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Hope, resistance, unity: A Bradford collective embody the spirit of International Women's Day

The Sisterhood exhibition aims to disrupt oppressive and Islamophobic mischaracterisations of women in the community
'A powerful artistic disruption': Speakers' Corner Collective members (Photograph by Sofia Bouzidi)

Young women in Bradford are taking back control of their own narratives. In celebration of International Women’s Day, they have organised a public photography exhibition across city billboards, reclaiming public space by portraying their empowering sisterhood.

Amid heightened isolation during the Covid-19 pandemic, the group from Speakers' Corner Collective, a creative and political space that mobilises girls and young women in Bradford, came together last summer for a photoshoot.

Sisterhood is a series of images created in collaboration with art director Neesha Champaneria and photographer Vivek Vadoliya, who said they wanted to “go beyond the cliches of what you might expect it means to be a South Asian female in Bradford, thinking about Bradford’s rich migration history and its connection to the textile industry that built the city’s current architectural and cultural landscape”. 

'This photoshoot highlighted everything that us Bradford girls encompass - power, unity and not letting anyone put us in a box'

- Zakia Jabeen, Speakers' Corner Collective

This creative project, featuring powerful photographs of young women, is part of a campaign that couldn’t be more timely. Bradford has been at the centre of heightened political tensions for years, and it has been heavily impacted by the current financial crisis, intensified by the Covid-19 pandemic.

Its diverse population, which includes a significant Muslim component, is too often demonised and used as a convenient scapegoat by politicians who fail to address the mass unemployment and poverty plaguing the area. The collective aims to disrupt the cycle of oppression that many young Muslim women are up against, being “sometimes hyper-visible and sometimes invisible”.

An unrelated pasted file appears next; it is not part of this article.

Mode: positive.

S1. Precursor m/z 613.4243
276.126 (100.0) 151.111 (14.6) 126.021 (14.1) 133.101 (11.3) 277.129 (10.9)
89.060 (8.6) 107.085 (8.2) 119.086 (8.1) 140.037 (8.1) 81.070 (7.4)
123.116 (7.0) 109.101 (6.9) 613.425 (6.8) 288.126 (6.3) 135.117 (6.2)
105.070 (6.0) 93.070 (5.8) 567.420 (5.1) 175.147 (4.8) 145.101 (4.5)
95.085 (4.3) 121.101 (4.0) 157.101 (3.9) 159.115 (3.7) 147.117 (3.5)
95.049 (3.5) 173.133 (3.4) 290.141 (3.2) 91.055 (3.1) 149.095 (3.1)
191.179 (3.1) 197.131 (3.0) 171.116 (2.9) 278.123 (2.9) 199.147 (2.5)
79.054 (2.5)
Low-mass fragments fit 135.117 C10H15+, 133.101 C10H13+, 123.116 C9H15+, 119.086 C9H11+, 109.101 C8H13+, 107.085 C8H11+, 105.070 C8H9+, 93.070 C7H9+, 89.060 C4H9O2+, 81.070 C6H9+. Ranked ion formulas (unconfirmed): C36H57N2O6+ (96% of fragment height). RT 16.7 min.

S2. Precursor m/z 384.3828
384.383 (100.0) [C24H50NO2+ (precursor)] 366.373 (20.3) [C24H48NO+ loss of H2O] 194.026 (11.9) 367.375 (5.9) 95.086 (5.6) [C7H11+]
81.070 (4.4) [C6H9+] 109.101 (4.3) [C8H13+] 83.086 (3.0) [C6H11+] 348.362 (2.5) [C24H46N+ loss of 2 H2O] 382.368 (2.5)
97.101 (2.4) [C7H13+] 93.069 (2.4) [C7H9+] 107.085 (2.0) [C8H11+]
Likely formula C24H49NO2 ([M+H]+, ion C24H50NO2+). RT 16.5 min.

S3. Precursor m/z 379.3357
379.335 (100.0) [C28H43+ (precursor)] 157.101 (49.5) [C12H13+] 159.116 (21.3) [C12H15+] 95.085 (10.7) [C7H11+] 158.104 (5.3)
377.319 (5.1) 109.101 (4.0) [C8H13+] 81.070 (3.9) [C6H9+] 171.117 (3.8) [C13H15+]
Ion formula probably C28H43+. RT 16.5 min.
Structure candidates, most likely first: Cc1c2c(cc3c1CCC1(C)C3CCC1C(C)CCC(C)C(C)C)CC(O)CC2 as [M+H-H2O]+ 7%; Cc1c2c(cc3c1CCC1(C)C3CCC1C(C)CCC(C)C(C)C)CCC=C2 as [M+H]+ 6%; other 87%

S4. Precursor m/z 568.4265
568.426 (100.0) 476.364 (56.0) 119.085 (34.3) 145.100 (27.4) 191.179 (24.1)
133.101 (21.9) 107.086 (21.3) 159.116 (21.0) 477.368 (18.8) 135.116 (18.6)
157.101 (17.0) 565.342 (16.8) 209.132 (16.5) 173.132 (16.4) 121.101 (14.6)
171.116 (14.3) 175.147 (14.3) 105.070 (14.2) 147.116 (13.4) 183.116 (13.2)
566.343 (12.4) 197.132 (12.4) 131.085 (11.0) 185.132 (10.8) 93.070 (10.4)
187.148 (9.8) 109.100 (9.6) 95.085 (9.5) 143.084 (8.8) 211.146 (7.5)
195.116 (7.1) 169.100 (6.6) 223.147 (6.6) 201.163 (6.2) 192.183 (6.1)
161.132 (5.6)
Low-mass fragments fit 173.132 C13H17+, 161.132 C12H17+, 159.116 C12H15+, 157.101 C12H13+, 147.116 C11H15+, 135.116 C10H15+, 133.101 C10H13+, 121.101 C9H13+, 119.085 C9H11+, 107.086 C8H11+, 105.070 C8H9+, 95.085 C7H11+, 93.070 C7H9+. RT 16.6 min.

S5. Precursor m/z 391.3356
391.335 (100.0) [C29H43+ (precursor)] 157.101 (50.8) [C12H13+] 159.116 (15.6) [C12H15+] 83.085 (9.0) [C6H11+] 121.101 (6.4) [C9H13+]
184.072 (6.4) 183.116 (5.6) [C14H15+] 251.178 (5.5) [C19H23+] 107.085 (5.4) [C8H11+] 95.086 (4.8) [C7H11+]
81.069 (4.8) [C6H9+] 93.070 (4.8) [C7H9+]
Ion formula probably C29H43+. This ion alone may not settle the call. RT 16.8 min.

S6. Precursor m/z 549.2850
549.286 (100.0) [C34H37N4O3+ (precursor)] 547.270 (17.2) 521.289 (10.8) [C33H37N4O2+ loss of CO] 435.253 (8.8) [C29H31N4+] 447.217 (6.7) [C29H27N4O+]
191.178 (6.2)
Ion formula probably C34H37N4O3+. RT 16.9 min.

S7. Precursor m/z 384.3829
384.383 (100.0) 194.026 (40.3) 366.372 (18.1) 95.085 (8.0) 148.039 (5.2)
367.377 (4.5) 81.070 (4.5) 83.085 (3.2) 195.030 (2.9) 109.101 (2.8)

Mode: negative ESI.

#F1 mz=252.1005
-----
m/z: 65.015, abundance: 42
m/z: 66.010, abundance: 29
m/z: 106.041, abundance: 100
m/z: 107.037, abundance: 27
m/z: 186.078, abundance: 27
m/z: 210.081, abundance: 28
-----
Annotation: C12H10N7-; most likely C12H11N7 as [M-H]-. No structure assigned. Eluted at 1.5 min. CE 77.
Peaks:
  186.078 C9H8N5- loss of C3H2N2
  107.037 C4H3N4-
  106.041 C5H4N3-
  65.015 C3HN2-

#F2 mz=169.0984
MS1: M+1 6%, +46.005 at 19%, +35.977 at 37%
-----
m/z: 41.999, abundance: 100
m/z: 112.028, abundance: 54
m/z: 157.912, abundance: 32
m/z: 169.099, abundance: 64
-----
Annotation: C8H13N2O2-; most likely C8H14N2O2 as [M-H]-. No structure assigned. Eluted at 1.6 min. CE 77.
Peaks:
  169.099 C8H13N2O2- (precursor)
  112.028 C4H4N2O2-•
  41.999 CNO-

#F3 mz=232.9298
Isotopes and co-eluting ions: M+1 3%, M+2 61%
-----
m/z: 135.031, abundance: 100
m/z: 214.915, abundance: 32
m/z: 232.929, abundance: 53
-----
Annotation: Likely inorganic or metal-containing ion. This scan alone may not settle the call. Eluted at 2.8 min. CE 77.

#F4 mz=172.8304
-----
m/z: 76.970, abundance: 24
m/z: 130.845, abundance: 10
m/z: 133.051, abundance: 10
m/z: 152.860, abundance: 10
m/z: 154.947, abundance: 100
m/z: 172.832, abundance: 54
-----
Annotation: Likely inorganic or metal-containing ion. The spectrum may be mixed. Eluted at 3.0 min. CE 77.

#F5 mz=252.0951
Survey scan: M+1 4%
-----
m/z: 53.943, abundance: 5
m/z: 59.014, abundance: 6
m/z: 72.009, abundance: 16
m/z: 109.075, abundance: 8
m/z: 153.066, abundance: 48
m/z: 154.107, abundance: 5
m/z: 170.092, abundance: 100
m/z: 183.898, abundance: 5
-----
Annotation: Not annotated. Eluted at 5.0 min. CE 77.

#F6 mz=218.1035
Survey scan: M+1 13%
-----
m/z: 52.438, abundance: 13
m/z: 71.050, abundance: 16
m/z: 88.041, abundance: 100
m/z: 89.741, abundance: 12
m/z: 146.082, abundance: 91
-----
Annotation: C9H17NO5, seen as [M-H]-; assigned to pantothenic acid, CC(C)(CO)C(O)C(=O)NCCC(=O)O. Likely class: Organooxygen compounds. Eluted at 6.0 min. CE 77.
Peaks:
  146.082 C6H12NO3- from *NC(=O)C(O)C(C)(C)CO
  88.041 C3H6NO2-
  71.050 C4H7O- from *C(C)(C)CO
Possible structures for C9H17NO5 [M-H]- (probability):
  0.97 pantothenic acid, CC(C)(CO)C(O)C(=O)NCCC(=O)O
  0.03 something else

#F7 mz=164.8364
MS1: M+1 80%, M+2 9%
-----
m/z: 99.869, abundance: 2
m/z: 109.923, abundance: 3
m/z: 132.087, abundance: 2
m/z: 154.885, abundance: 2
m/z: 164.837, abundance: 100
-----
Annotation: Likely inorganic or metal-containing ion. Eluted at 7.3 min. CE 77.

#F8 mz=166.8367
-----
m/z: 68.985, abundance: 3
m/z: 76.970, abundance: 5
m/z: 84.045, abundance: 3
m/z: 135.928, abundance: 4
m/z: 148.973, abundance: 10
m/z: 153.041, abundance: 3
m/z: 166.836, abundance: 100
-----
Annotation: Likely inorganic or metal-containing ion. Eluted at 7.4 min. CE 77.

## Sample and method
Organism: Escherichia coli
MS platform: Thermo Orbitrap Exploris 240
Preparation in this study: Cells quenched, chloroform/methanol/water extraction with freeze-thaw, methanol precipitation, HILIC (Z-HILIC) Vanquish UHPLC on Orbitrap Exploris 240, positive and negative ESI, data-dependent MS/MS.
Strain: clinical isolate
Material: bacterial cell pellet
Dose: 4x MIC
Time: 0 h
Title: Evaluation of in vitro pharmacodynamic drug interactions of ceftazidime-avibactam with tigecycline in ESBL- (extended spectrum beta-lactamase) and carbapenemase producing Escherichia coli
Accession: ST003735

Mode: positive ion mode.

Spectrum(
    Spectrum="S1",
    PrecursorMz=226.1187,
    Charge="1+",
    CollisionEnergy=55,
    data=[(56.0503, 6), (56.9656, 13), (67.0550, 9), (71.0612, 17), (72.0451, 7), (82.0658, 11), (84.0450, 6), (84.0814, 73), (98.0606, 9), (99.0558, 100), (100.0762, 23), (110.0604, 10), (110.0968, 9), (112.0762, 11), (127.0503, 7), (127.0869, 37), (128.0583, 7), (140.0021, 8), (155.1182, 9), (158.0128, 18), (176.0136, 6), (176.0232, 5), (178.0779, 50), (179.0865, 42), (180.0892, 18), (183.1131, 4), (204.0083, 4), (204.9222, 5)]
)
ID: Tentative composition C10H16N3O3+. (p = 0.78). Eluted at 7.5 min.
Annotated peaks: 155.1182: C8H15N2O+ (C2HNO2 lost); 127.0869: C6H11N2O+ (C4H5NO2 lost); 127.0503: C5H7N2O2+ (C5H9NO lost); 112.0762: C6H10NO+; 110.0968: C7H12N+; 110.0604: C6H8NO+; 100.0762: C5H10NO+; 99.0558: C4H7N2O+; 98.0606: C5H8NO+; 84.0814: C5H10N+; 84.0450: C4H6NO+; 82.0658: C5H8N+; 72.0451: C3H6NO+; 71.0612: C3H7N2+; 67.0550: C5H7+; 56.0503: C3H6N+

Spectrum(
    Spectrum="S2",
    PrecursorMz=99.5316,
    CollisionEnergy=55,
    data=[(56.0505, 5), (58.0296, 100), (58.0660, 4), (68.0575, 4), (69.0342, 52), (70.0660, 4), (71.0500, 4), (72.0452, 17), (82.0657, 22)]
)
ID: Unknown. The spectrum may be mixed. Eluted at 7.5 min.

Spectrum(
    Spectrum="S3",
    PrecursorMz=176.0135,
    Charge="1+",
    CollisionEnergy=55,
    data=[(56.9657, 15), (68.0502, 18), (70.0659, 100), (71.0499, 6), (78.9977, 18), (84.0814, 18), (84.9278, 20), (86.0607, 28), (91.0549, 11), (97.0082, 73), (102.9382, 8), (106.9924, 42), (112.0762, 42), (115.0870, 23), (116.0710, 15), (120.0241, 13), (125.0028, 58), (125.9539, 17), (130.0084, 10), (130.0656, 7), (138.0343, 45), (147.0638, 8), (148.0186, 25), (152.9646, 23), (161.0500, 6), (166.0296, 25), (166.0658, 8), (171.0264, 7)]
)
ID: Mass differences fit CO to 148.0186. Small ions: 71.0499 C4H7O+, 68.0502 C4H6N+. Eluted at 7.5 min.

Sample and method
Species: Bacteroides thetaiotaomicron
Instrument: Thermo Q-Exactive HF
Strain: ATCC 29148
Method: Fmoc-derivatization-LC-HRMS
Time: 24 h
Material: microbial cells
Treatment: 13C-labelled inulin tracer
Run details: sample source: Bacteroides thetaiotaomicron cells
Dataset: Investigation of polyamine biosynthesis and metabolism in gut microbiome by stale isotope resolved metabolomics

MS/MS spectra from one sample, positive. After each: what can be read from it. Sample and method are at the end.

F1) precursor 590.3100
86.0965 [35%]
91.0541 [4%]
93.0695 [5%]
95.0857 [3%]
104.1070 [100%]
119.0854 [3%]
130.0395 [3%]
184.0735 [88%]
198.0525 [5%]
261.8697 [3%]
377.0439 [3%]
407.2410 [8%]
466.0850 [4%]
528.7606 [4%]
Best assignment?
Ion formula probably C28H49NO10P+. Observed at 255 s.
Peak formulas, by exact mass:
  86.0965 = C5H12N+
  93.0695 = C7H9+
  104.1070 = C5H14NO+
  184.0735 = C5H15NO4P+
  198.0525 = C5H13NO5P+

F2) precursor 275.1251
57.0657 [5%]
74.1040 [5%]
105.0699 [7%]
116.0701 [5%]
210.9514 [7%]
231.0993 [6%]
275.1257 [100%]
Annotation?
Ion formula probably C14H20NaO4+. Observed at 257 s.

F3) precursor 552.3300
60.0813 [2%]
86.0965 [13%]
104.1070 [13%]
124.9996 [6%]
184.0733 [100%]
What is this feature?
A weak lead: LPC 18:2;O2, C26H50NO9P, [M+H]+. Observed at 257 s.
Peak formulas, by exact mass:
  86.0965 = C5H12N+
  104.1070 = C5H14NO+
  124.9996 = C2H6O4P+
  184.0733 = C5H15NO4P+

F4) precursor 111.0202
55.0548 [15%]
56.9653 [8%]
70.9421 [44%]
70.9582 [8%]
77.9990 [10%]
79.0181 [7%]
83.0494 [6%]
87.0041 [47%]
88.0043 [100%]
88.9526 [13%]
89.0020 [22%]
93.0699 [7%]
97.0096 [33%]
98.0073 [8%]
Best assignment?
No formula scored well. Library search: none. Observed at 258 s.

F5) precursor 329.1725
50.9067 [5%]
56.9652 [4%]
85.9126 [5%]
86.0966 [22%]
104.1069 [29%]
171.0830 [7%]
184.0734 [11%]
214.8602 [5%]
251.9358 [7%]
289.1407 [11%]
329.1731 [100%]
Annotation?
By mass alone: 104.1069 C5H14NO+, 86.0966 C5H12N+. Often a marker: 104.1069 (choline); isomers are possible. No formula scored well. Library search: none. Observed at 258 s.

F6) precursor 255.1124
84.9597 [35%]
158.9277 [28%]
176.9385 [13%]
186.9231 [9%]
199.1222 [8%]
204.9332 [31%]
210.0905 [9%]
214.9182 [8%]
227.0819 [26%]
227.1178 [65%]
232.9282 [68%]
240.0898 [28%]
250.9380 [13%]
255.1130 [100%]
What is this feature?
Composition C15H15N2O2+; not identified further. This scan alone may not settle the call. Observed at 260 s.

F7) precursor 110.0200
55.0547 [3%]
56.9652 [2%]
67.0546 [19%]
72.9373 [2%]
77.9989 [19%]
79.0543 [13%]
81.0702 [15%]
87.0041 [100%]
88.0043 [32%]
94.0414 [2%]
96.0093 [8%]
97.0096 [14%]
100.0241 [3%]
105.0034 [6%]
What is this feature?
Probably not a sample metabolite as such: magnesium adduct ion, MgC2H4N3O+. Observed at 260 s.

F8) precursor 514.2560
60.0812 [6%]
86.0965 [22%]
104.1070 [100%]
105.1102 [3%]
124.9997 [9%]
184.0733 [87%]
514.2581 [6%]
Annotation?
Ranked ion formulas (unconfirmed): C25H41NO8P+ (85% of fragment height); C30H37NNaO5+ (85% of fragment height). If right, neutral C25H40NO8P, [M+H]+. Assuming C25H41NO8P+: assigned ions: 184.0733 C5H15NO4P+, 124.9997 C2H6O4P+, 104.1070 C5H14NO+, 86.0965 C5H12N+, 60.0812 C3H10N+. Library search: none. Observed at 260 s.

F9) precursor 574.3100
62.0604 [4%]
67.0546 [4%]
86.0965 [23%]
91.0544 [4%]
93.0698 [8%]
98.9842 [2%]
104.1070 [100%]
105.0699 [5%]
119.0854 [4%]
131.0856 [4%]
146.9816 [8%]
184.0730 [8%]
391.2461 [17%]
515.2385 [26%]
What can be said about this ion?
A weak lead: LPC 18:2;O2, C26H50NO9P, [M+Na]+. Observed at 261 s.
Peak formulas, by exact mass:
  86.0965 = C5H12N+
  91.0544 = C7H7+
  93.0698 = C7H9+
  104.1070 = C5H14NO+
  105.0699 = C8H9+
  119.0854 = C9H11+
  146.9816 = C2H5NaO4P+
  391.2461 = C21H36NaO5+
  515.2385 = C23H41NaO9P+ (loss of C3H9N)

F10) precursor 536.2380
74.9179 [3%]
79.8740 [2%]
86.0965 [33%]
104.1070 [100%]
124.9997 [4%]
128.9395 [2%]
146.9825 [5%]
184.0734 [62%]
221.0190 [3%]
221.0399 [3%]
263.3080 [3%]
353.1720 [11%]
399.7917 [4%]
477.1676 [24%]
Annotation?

While rising Islamophobia, which has impacted women disproportionately over the last two decades, dangerously paints Muslim women as passive, permissive and “controlled” by the men within their communities, Speakers' Corner Collective radically resists such oppressive mischaracterisations.

"This photoshoot highlighted everything that us Bradford girls encompass - power, unity and not letting anyone put us in a box,” said member Zakia Jabeen. “It felt so powerful being dressed in bright colours, leading, revolutionising and unapologetically being ourselves. We are free-spirited, passionate Bradfordian women.’’

No, these young women are not submissive subjects of headlines and political agendas, they are actively part of the city in which they live and are asserting this through their photographs- a creative visual large-scale presence. Sisterhood is also a powerful act of countering the erasure of Muslim women’s agency, expression and resilience.

This exhibition is a reminder of not only their rooted and unapologetic existence, but also their role in shaping that society.

The exhibition is part of the collective’s wider Peaceophobia project, in collaboration with the award-winning theatre company Common Wealth. The project, billed as “part car-show, part theatre”, represents a community response to rising Islamophobia around the world.